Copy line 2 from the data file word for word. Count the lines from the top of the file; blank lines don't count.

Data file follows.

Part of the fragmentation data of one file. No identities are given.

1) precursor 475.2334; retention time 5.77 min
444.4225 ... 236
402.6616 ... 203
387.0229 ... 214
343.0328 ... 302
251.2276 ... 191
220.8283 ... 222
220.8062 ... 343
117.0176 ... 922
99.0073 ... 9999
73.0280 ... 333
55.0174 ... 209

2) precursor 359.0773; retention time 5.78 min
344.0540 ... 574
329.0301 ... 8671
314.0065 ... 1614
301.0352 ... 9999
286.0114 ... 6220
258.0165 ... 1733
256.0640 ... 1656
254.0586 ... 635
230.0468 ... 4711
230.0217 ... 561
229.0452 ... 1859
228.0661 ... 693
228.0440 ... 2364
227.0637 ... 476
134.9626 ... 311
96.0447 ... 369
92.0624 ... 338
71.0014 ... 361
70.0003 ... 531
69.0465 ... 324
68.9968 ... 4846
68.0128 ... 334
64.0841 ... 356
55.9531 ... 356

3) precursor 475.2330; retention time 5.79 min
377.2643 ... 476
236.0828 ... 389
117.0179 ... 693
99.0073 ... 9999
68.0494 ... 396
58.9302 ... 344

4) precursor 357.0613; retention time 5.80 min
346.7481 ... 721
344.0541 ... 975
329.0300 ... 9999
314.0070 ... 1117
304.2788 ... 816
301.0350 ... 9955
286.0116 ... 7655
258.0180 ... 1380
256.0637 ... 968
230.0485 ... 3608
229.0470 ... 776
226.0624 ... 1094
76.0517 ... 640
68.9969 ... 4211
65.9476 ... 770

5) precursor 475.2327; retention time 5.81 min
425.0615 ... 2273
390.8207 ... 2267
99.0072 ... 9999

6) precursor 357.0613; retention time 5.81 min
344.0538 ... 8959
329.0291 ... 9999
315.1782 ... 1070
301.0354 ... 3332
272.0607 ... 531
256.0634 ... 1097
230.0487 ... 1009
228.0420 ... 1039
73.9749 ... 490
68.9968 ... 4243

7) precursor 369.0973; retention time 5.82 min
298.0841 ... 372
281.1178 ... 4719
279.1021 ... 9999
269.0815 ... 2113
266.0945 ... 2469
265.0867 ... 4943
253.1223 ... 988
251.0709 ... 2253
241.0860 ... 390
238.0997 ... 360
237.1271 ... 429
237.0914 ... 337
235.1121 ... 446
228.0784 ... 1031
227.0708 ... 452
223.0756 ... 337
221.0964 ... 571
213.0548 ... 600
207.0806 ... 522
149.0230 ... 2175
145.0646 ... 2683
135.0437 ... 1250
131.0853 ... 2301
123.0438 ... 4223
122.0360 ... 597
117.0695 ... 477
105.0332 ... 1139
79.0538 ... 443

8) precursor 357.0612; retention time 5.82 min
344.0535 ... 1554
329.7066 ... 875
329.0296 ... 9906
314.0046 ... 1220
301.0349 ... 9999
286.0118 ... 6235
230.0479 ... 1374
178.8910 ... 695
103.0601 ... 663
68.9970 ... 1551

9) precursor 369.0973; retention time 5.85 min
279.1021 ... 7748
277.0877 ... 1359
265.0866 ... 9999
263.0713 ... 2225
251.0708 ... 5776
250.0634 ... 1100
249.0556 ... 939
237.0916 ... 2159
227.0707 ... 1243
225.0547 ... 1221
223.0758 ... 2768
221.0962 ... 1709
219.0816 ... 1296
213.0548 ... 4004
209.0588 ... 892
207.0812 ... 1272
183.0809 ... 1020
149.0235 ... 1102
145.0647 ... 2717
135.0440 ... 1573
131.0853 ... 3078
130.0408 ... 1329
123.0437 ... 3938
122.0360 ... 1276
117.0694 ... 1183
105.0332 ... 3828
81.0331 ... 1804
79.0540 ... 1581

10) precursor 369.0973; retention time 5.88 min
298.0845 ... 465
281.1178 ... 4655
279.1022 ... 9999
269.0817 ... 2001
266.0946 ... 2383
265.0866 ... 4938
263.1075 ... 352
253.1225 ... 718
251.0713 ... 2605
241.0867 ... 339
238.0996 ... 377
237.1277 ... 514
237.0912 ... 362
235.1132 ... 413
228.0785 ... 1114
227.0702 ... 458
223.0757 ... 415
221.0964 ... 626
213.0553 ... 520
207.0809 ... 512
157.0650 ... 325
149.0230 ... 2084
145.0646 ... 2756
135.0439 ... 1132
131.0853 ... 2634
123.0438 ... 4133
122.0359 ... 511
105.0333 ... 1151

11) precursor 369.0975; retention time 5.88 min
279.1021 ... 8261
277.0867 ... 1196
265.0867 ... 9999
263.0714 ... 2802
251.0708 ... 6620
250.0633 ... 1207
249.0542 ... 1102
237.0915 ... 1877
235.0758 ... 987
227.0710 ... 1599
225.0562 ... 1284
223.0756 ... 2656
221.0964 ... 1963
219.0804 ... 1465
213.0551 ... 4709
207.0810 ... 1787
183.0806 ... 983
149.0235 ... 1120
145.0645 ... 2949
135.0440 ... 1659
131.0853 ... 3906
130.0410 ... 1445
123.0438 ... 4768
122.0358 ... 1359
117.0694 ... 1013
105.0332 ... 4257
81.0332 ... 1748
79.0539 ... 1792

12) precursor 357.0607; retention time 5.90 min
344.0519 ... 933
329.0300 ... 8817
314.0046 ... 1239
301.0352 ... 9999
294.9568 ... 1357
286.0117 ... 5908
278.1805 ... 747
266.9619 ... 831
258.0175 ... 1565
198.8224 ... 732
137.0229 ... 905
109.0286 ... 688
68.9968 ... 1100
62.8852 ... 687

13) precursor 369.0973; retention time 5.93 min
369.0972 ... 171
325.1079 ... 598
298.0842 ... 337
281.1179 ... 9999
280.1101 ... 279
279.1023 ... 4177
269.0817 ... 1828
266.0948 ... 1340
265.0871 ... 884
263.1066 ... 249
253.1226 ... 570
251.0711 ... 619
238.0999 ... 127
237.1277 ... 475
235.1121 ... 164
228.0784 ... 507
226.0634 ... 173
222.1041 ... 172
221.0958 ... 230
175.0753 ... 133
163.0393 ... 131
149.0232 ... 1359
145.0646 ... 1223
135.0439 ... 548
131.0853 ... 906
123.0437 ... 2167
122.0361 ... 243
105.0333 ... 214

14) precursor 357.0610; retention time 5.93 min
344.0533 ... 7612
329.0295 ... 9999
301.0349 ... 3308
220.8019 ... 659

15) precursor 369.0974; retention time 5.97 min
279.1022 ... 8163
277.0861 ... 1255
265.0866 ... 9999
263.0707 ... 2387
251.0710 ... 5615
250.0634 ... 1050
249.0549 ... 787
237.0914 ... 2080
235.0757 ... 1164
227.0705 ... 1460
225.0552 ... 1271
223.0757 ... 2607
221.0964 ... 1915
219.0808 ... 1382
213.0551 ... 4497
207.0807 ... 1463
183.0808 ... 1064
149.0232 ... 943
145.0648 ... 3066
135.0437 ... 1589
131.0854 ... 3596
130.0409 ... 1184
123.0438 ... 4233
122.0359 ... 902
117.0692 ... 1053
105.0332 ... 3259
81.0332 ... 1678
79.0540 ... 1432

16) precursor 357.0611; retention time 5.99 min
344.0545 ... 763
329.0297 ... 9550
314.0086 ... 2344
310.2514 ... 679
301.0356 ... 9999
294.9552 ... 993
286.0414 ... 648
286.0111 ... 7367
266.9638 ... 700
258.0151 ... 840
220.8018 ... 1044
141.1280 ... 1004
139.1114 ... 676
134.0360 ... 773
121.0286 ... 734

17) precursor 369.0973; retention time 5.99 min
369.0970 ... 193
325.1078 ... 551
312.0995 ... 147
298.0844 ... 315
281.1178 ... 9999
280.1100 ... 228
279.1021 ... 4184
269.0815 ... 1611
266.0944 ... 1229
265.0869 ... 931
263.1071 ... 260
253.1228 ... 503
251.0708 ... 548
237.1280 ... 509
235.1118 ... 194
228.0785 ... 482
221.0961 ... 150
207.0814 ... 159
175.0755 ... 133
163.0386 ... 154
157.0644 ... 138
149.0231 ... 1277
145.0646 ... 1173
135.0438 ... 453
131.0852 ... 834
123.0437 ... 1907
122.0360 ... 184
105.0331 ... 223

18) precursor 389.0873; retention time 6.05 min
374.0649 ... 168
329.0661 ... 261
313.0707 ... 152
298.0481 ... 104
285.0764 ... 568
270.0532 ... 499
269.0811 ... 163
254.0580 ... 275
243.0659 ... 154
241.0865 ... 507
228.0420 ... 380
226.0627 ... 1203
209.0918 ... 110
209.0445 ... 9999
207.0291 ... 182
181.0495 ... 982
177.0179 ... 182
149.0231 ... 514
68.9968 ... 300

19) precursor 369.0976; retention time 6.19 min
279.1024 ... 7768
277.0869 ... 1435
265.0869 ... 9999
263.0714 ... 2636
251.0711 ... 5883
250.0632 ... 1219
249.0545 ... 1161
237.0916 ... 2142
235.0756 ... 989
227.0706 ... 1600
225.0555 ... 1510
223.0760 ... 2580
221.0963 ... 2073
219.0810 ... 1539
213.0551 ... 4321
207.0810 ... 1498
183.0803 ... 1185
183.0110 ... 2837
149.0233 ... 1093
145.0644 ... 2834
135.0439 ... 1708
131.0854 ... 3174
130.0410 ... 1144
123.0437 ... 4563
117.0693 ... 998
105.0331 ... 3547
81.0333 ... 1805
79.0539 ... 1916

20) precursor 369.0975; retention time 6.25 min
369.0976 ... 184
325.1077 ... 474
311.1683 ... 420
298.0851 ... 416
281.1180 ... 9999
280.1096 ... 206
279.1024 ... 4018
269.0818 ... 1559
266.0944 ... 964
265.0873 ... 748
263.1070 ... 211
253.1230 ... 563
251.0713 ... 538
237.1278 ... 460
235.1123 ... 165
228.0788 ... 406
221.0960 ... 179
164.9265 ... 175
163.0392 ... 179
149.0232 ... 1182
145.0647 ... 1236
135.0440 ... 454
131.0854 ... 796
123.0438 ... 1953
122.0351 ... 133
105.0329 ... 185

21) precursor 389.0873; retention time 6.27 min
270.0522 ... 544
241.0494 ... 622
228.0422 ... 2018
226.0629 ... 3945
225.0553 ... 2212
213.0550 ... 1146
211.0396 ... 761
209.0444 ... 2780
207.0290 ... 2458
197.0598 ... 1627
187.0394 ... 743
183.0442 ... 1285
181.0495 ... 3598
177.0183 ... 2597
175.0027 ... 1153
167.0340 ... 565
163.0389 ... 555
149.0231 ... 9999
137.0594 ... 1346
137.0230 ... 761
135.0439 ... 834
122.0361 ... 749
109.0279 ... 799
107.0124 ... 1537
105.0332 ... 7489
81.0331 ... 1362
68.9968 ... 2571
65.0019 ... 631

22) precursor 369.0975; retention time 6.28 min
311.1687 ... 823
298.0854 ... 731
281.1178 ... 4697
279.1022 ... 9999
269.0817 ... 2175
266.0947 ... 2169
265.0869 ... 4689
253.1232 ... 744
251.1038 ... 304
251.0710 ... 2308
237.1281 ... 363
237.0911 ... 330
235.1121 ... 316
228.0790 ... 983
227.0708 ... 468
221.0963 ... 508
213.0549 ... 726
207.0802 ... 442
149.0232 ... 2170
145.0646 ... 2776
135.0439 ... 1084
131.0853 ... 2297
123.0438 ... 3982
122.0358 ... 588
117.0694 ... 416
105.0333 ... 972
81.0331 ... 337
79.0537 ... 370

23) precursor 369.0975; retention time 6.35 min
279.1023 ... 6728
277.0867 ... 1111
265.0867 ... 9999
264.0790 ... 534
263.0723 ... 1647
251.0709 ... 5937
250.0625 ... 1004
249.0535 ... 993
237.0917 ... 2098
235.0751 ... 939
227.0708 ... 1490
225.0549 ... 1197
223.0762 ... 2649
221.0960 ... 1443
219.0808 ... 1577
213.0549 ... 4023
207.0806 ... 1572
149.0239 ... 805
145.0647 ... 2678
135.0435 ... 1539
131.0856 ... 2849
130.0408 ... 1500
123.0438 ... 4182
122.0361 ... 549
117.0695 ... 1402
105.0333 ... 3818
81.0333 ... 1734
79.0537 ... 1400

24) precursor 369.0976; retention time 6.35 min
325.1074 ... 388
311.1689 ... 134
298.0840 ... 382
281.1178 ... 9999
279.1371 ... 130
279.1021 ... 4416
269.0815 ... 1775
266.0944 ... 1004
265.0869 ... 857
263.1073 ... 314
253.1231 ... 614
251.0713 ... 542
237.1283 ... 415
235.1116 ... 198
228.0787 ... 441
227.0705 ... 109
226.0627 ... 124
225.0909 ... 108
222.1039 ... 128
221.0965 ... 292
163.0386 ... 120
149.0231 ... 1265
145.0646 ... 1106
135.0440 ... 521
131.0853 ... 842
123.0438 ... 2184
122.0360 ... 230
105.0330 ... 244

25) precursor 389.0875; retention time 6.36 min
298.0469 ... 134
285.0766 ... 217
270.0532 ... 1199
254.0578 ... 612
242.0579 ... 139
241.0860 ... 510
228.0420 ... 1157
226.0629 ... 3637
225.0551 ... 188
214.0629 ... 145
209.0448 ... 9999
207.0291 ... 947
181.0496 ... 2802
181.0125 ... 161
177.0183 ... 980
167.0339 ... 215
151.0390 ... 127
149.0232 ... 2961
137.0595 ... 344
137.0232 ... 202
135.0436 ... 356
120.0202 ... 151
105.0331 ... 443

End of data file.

1) precursor 475.2334; retention time 5.77 min